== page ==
Interpreting the 2019 elections: Settling a research agenda

13 July 2018
Interpreting the 2019 elections: Settling a research agenda
CPR-TCPD (TRIVEDI CENTRE FOR POLITICAL DATA, ASHOKA UNIVERSITY) DIALOGUES ON INDIAN POLITICS

Watch the full video (above) of the third discussion in the series on the broad contours of the research agenda for 2019 elections, featuring Ashutosh Varshney, Pradeep Chhibber, Vandita Mishra, and Aditi Phadnis.

The run up to the general elections in 2019 have already generated heated political debate. As political activity gains momentum, researchers and observers of Indian politics face the formidable task of interpreting and analysing the implications of these activities both on the immediate elections as well as on democratic practice in the long term. In these polarised times, when debates on politics have become increasingly partisan, building a research agenda to understand the elections becomes even more critical.

Ashutosh Varshney is Sol Goldman Professor of International Studies and the Social Sciences and Professor of Political Science at Brown University. Pradeep Chhibber is Professor and Indo-American Community Chair in India Studies and Director of the Institute of International Studies at UC Berkeley. Vandita Mishra is National Opinion Editor at the Indian Express. Aditi Phadnis is Political Editor at Business Standard.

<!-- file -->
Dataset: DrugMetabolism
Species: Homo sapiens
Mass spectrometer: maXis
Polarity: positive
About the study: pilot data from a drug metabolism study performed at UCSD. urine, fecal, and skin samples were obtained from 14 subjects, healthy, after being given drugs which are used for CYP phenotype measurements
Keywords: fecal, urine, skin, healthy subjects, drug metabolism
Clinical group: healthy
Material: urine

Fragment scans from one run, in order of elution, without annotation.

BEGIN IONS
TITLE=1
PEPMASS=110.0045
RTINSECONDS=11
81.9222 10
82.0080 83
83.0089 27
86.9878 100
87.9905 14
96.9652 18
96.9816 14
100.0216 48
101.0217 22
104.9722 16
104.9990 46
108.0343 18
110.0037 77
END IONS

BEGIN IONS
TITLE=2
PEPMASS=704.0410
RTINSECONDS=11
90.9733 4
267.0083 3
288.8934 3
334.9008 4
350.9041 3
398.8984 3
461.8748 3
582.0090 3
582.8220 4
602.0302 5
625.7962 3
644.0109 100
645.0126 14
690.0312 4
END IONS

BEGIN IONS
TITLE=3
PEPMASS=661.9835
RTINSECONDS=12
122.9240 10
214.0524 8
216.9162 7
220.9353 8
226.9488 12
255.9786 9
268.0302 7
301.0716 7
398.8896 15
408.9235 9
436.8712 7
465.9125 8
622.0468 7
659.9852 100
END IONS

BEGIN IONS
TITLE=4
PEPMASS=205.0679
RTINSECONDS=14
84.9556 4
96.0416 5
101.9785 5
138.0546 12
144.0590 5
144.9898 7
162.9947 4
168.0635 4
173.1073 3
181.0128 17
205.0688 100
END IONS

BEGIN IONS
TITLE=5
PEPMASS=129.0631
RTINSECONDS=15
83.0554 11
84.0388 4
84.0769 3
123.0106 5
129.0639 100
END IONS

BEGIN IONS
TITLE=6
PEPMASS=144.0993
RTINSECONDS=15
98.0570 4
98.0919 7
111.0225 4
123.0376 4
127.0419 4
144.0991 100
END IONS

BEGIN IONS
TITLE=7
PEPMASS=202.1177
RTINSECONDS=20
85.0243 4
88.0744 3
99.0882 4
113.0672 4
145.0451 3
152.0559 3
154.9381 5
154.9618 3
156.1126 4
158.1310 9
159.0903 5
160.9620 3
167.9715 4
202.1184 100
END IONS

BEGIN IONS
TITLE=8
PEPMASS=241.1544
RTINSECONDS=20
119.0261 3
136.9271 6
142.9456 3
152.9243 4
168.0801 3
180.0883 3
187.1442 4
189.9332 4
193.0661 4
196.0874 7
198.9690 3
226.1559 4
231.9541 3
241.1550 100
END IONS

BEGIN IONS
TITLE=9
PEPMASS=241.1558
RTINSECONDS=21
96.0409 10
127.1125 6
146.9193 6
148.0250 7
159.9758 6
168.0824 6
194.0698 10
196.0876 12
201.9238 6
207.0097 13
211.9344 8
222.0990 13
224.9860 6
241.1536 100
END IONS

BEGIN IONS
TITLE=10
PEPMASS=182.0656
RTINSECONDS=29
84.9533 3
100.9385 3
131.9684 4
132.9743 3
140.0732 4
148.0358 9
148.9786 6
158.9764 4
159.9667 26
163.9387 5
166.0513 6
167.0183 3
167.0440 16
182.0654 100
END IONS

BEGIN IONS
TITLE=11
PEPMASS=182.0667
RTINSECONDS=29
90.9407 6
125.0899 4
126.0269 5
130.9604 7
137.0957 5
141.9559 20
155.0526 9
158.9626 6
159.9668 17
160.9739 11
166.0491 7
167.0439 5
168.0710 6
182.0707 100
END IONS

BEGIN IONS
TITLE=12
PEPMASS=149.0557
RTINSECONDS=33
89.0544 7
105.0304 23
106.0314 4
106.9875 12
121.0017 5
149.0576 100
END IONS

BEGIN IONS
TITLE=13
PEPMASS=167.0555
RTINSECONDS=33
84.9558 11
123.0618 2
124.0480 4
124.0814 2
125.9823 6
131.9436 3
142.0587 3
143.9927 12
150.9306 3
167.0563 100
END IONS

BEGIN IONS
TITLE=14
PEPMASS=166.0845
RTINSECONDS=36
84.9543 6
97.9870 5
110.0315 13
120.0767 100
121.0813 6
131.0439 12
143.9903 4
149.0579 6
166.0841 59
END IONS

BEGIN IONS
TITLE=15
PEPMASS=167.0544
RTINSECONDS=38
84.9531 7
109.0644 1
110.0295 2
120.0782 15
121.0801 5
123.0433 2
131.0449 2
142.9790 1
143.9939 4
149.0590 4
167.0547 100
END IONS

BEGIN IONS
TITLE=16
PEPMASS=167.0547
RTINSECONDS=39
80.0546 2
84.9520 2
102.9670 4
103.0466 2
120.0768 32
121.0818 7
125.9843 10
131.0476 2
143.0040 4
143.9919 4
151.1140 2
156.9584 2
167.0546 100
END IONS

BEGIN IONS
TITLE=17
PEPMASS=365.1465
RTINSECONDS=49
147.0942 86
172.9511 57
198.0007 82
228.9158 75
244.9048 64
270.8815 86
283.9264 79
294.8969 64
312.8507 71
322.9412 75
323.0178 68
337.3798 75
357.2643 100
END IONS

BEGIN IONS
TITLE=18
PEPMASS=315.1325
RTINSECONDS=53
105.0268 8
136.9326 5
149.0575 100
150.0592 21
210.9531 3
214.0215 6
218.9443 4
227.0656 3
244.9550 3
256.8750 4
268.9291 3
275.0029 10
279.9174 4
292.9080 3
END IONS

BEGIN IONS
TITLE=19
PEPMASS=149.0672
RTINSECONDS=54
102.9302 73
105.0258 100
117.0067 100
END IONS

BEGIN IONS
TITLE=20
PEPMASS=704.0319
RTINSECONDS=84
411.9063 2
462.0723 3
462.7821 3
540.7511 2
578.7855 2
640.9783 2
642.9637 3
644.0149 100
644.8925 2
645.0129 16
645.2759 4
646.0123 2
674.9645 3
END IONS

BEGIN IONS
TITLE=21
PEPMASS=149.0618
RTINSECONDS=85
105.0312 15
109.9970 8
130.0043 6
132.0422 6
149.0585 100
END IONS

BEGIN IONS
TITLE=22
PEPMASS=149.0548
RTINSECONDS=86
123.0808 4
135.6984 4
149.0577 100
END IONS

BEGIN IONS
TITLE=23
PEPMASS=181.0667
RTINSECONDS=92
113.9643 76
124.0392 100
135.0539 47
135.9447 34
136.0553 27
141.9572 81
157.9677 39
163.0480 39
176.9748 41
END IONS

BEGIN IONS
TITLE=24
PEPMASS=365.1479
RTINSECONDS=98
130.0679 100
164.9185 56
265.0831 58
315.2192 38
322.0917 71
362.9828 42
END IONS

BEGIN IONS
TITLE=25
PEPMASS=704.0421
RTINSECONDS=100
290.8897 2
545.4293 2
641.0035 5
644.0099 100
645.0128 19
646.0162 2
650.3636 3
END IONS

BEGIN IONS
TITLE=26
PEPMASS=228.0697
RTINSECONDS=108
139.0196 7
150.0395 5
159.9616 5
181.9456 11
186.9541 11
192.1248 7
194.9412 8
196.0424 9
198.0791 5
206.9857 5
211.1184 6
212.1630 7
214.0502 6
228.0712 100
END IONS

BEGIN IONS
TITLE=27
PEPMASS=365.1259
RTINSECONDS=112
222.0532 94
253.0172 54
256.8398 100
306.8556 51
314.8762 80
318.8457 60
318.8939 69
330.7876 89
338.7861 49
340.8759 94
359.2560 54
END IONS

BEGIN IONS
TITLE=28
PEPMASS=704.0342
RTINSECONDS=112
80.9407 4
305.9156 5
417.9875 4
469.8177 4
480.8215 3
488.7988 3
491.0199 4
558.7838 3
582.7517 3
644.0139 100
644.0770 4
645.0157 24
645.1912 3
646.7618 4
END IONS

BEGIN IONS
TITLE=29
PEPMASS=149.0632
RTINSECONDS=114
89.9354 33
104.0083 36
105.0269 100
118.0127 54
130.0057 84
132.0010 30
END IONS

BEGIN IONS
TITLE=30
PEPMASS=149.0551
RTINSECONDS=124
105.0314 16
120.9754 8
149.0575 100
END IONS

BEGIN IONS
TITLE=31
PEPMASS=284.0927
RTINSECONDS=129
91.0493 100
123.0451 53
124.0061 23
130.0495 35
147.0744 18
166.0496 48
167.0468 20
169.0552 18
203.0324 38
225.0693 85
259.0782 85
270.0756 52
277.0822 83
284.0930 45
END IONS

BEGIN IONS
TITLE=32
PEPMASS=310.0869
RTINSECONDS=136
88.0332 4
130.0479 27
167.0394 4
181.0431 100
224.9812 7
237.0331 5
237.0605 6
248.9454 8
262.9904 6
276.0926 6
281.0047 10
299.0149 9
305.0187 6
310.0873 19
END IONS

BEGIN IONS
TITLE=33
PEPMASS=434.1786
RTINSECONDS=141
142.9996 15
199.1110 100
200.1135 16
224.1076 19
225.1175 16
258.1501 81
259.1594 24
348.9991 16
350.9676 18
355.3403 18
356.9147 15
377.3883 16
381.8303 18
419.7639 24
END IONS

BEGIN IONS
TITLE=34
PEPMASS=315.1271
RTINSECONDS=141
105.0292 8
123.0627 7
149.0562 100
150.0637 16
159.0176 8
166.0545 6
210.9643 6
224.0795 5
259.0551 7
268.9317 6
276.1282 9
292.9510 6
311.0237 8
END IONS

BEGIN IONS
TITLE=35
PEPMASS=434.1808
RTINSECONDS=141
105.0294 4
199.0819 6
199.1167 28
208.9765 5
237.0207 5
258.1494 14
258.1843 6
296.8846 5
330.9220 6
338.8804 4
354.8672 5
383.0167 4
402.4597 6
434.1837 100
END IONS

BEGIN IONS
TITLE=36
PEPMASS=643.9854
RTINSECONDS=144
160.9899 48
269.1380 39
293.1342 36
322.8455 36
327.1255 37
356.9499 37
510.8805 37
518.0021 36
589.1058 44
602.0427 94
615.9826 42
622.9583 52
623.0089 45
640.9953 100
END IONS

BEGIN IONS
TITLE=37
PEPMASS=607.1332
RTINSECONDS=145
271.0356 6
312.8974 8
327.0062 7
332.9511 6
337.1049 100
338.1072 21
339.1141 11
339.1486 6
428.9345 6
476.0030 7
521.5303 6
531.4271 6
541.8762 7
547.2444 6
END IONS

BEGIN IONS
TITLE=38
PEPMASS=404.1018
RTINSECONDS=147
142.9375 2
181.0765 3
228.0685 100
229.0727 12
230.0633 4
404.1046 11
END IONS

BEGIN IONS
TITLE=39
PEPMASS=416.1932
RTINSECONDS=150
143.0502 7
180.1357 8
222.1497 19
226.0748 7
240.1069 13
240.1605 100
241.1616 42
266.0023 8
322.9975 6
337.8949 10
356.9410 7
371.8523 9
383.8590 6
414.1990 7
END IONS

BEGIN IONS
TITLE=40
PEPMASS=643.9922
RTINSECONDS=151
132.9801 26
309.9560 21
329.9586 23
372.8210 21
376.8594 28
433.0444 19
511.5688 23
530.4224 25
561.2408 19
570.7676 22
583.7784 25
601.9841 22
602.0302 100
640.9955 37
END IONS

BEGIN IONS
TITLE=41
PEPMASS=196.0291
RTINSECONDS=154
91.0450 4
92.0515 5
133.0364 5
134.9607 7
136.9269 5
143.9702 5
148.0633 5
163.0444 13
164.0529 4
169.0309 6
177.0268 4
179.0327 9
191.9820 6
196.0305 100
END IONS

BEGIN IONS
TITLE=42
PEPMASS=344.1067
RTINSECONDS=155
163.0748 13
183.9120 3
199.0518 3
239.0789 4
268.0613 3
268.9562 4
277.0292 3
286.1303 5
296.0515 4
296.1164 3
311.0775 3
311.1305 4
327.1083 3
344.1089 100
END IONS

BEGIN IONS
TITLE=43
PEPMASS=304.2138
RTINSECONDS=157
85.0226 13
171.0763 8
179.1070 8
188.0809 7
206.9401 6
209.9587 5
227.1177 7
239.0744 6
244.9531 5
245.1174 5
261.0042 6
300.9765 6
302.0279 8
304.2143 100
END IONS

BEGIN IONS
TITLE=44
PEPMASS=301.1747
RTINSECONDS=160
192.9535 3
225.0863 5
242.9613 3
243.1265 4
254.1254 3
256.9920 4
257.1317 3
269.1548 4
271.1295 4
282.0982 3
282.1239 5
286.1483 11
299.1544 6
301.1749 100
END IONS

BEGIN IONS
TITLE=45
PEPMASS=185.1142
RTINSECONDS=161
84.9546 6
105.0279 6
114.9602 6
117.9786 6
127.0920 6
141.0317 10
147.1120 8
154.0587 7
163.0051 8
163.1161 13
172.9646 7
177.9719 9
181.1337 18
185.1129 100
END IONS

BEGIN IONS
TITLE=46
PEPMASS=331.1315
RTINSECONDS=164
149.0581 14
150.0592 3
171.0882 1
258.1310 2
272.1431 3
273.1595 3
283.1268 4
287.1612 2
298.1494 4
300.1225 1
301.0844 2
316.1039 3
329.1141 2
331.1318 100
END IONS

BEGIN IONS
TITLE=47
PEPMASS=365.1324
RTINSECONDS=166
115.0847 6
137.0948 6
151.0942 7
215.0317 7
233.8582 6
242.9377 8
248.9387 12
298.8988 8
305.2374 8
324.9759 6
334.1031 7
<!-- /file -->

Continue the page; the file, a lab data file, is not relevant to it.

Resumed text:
The question and answer session that followed can be accessed here

About the CPR-TCPD Dialogues

This was the third event in the CPR-TCPD Dialogues on Indian Politics series, launched in a partnership between Centre for Policy Research and Trivedi Centre for Political Data (TPCD) at Ashoka University. This is a monthly event that brings together academicians, policy and political practitioners, and civil society actors to grapple with important social and political issues in India. It provides a forum for intellectually rigorous, non-partisan commentary to strengthen public discourse on politics in India. In these polarised times, debates on politics in India have tended to be increasingly noisy, blurring the lines between critical engagement and partisan endorsement. This dialogue series is an effort to carve out a space for critical, nuanced engagement to understand the changing dynamics of Indian political parties, the impact of new and emerging social movements and the use of new instruments of mobilisation in our polity. 

The views shared belong to individual faculty and researchers and do not represent an institutional stance on the issue.